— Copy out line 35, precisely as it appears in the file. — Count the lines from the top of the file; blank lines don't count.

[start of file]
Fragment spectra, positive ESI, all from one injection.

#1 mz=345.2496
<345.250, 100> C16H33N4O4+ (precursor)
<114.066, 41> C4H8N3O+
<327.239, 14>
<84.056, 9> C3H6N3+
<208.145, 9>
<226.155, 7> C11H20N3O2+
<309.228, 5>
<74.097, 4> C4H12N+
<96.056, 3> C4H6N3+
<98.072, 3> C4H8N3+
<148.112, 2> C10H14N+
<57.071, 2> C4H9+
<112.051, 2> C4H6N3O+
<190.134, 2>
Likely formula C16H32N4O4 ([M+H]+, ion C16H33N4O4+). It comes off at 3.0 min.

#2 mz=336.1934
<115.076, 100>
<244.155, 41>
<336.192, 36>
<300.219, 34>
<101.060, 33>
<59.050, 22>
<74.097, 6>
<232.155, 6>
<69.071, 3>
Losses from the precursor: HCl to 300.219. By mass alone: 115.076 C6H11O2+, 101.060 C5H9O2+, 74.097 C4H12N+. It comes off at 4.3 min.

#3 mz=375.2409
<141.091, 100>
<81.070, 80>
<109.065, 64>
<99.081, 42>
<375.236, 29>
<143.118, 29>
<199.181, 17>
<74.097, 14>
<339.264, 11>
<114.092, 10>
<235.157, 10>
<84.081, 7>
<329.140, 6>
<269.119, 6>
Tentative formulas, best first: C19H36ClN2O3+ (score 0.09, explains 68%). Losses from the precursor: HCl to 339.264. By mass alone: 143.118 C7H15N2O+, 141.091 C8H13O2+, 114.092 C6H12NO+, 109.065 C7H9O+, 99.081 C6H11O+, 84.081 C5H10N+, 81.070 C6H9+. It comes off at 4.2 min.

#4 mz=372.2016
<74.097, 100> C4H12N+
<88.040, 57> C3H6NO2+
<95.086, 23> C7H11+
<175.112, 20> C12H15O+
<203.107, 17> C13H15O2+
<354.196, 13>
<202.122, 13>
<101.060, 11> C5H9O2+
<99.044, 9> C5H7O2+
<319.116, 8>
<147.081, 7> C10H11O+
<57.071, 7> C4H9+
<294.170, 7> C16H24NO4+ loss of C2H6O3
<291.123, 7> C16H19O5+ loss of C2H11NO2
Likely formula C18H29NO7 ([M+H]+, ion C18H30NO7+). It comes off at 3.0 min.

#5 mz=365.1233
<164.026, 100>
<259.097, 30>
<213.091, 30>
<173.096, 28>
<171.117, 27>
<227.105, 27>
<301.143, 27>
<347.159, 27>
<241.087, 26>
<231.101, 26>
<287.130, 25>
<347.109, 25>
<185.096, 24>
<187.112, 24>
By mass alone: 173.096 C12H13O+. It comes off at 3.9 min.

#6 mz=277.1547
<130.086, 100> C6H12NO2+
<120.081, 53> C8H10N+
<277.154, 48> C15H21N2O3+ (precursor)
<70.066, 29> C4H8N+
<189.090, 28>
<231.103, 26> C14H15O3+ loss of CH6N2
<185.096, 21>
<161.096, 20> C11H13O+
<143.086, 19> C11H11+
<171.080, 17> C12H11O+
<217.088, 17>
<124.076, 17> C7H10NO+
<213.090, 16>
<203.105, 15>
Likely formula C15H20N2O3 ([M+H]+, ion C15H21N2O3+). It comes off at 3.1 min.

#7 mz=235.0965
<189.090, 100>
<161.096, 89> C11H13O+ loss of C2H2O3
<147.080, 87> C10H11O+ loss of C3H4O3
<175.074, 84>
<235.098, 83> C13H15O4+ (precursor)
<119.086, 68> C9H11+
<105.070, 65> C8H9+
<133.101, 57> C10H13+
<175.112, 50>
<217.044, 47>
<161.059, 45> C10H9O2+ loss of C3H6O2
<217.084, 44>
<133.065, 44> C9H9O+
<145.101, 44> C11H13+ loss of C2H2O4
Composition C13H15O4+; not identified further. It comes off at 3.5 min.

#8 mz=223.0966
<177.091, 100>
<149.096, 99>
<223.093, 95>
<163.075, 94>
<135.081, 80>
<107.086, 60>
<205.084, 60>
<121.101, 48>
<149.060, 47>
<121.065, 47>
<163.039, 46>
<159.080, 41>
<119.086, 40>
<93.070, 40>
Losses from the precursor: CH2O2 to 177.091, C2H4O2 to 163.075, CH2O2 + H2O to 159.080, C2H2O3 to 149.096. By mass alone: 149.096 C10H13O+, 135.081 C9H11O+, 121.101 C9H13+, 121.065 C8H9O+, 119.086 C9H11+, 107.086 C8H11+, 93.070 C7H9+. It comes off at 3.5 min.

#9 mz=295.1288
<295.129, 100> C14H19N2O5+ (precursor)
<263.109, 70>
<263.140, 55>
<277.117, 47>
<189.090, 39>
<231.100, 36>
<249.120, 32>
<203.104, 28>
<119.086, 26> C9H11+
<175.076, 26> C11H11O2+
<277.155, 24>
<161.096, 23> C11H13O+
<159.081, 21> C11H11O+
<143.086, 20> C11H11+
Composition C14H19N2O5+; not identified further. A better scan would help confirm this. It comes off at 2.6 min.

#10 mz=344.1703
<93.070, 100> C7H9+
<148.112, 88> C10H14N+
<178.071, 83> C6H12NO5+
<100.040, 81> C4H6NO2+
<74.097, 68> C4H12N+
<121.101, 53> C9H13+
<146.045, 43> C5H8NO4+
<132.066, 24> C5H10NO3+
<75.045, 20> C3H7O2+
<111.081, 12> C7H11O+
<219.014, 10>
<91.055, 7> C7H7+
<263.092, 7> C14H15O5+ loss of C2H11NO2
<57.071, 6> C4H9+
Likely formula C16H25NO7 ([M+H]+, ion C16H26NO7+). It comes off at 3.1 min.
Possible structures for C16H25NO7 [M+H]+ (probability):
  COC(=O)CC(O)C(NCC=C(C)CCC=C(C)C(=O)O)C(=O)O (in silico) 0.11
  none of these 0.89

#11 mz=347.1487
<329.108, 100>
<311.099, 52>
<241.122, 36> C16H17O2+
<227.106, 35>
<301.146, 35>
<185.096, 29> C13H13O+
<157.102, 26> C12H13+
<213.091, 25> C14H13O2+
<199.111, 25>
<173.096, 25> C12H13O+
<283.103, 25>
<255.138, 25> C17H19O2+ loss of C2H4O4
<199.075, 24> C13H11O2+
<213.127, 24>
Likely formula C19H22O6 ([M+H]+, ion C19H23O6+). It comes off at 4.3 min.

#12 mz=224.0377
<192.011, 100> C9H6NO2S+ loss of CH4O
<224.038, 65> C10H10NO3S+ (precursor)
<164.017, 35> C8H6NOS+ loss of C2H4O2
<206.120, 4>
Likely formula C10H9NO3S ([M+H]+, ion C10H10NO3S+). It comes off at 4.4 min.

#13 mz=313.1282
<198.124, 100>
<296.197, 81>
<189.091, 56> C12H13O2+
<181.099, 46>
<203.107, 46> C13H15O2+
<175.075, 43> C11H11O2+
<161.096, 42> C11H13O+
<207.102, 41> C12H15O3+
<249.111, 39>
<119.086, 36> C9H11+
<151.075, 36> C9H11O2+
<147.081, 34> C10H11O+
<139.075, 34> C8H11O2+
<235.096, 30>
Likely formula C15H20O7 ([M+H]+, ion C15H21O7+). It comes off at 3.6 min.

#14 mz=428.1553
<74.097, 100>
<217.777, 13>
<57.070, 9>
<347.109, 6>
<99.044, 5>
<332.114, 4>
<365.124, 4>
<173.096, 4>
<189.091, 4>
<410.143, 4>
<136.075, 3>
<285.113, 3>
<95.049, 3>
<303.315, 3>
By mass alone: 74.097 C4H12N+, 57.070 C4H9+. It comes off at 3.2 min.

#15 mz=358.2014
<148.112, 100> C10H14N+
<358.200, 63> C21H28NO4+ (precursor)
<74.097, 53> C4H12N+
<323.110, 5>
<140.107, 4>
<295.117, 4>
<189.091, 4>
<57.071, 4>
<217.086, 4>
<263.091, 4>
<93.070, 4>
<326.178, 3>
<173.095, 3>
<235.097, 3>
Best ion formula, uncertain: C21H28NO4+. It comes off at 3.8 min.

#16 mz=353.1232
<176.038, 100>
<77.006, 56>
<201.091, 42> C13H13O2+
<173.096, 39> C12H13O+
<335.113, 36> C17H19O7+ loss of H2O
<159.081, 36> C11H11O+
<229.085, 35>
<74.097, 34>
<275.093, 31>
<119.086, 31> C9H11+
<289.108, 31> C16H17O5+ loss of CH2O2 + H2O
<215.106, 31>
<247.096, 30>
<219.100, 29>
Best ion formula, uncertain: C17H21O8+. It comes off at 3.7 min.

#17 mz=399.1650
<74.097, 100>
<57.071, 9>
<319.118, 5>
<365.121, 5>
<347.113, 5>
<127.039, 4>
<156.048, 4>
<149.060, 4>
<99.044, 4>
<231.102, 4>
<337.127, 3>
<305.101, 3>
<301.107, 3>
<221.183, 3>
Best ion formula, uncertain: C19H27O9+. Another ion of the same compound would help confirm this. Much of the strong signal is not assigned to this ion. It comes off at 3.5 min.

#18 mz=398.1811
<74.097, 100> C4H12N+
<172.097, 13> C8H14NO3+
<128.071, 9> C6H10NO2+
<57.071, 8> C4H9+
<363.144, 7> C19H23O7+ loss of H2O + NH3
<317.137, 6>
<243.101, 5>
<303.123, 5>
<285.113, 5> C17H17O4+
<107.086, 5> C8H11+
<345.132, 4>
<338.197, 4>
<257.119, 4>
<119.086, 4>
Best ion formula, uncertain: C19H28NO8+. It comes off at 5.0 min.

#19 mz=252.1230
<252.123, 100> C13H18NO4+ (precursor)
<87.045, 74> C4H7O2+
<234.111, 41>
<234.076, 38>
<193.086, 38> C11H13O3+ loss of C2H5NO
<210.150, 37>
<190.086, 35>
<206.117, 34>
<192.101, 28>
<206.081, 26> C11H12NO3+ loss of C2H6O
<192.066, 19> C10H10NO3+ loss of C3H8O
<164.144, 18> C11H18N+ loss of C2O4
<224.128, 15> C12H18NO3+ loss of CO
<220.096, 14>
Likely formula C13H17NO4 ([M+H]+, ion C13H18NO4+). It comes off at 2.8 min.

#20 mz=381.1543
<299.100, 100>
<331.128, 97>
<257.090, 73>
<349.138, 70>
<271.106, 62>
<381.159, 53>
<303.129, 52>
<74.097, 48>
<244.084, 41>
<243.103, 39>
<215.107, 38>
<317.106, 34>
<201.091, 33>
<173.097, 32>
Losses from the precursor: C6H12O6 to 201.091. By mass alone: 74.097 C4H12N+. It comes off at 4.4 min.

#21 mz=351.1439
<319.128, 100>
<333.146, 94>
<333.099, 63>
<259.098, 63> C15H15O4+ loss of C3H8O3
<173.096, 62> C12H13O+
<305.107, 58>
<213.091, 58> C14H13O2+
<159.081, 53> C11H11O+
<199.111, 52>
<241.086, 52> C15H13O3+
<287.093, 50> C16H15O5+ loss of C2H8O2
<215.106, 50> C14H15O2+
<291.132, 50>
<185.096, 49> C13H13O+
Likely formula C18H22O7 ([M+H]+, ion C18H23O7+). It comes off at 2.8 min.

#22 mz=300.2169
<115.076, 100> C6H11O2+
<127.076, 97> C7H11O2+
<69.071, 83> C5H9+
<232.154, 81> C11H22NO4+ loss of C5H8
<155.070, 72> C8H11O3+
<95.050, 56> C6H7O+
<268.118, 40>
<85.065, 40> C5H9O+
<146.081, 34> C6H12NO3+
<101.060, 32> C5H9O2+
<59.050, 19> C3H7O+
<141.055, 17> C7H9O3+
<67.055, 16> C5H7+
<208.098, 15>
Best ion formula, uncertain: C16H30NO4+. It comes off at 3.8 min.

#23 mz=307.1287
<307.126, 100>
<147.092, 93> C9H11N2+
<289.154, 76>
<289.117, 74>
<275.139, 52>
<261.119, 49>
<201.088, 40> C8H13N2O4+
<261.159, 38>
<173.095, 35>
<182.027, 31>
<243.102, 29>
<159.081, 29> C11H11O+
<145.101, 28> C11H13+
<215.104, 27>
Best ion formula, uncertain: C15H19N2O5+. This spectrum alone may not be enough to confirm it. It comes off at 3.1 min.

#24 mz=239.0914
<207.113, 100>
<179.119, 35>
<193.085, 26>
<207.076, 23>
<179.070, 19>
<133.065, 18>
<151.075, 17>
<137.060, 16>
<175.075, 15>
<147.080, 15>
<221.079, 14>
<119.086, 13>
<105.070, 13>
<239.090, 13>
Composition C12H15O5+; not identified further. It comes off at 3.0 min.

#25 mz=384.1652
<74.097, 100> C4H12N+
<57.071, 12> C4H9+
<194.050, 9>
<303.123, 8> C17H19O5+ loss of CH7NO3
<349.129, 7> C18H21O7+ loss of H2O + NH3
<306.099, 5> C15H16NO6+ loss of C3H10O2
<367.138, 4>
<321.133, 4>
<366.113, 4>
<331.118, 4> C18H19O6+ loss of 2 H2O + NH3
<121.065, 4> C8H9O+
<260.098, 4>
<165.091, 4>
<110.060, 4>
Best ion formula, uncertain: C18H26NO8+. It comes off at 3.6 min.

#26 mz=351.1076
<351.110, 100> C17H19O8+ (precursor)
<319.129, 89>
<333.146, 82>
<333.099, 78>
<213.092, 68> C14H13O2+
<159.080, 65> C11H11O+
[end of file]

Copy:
<143.118, 29>